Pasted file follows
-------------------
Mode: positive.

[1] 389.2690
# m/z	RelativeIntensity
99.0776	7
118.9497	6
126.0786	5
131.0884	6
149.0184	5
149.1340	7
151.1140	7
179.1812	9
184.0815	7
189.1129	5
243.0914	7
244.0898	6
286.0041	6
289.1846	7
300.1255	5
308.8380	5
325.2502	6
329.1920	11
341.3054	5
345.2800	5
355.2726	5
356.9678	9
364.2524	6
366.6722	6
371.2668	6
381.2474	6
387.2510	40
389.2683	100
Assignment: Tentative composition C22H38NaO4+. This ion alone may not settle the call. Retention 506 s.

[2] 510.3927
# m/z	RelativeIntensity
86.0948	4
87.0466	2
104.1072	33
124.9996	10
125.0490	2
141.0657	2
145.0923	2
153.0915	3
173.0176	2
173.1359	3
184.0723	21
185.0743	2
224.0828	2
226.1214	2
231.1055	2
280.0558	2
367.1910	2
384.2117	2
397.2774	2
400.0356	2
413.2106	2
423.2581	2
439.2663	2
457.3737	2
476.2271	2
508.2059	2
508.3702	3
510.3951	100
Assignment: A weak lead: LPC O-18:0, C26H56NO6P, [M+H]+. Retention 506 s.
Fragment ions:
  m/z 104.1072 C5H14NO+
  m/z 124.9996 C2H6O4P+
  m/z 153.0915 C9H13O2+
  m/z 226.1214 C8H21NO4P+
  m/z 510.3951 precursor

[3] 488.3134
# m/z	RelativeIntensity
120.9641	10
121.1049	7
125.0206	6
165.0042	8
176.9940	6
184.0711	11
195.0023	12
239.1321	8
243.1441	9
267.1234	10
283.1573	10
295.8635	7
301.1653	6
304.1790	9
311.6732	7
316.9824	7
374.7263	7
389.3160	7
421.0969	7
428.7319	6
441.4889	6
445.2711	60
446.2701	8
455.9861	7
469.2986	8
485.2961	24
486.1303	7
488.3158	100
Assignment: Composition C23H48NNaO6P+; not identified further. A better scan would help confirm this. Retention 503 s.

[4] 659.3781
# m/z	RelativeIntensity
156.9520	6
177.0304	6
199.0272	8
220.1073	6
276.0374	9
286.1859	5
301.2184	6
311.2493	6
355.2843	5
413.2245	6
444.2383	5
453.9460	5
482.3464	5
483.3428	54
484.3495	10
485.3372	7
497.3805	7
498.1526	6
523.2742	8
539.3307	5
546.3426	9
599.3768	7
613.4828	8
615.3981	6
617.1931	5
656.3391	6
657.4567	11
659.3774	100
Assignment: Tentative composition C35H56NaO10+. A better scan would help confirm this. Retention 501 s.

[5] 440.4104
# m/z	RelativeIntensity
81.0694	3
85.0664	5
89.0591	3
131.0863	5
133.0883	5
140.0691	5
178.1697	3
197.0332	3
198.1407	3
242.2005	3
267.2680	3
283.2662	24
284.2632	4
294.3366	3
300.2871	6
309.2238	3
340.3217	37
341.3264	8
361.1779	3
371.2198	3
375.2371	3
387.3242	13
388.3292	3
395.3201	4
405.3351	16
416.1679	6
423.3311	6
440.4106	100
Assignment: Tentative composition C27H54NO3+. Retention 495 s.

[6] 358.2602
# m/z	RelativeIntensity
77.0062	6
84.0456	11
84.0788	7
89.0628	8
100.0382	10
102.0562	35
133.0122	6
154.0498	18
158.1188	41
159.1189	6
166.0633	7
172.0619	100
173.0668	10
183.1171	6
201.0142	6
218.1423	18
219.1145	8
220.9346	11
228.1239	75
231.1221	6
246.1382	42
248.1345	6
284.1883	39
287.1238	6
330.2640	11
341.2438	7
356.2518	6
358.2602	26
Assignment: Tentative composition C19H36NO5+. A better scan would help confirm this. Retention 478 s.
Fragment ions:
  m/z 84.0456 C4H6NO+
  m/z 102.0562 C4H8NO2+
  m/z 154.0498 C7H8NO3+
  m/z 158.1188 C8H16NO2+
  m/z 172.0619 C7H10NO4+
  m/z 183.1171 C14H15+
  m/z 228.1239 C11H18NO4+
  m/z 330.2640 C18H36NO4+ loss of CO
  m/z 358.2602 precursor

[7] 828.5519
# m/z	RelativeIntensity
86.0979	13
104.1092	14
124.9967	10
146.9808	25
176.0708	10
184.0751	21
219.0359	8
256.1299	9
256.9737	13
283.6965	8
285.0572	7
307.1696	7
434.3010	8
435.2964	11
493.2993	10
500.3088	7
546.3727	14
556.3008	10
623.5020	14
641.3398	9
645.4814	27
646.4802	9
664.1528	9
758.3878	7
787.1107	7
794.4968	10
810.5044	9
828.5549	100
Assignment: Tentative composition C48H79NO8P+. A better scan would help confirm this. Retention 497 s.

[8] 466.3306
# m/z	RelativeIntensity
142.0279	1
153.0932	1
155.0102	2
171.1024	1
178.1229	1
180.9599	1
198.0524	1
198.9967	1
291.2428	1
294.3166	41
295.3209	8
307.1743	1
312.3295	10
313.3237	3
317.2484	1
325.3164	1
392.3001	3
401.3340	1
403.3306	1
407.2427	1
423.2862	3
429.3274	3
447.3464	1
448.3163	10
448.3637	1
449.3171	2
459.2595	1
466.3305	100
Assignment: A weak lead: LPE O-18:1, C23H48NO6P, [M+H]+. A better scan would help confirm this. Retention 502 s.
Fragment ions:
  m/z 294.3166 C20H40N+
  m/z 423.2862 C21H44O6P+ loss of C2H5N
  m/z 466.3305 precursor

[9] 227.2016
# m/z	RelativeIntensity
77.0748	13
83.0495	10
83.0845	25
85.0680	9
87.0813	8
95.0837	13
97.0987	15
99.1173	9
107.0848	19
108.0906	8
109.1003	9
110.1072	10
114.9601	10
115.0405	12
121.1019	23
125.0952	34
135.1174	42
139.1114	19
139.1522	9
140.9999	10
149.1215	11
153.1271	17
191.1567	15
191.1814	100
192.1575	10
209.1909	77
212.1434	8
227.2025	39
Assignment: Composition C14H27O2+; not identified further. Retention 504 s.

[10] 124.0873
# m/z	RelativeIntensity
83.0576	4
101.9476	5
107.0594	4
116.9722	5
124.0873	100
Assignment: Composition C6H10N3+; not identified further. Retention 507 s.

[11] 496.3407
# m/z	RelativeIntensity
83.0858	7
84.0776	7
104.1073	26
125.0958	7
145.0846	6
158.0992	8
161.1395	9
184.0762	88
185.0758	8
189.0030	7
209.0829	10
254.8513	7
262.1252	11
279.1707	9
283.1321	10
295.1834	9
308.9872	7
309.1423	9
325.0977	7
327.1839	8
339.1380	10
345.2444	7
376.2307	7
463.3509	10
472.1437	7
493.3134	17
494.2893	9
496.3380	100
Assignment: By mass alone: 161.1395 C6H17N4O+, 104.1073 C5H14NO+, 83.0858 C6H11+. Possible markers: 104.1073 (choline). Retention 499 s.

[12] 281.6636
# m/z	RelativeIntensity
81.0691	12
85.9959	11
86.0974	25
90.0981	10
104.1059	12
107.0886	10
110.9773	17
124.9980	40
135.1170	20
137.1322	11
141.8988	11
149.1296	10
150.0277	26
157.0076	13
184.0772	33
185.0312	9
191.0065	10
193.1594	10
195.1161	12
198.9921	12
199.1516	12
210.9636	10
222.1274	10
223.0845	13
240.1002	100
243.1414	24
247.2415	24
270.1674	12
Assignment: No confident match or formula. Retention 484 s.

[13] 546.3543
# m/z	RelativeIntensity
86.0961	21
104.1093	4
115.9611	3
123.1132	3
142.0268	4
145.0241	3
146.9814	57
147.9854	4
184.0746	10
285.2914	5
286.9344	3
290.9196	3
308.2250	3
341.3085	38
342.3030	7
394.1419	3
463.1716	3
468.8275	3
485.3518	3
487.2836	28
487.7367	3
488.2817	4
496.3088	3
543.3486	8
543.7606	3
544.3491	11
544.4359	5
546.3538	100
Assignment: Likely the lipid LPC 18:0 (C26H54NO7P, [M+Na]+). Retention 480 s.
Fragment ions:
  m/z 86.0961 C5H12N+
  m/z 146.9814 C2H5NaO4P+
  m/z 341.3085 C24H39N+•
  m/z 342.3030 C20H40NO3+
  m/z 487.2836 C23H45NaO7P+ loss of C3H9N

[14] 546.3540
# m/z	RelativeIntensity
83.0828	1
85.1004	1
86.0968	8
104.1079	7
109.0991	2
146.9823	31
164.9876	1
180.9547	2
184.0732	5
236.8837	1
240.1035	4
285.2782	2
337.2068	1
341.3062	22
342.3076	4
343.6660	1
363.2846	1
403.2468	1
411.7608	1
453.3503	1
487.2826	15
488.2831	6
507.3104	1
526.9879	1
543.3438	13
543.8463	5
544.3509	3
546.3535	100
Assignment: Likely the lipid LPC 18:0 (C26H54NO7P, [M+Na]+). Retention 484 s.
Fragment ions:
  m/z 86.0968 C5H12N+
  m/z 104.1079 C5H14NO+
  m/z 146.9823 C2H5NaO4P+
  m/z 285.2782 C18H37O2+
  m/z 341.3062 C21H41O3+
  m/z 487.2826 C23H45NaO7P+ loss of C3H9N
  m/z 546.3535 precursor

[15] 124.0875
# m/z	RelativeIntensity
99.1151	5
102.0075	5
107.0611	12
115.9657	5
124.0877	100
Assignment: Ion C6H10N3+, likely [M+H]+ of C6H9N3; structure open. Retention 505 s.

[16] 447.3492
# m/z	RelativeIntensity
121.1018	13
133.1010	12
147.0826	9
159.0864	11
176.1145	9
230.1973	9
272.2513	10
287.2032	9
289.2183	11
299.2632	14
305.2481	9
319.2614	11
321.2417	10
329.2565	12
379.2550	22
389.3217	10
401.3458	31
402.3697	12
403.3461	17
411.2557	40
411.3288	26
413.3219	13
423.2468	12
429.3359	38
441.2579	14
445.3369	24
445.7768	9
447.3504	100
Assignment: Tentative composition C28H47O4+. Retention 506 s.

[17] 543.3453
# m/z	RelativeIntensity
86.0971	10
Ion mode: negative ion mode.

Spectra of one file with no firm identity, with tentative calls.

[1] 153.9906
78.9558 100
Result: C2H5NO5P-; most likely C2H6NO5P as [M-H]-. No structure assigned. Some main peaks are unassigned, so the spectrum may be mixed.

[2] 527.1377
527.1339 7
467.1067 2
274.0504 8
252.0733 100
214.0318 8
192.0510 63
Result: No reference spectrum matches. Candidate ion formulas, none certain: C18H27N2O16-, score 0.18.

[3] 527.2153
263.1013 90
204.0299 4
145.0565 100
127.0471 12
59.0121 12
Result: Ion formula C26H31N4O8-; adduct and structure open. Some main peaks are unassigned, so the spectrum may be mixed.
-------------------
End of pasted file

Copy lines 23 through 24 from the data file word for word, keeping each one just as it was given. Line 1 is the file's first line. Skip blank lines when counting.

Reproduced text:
345.2800	5
355.2726	5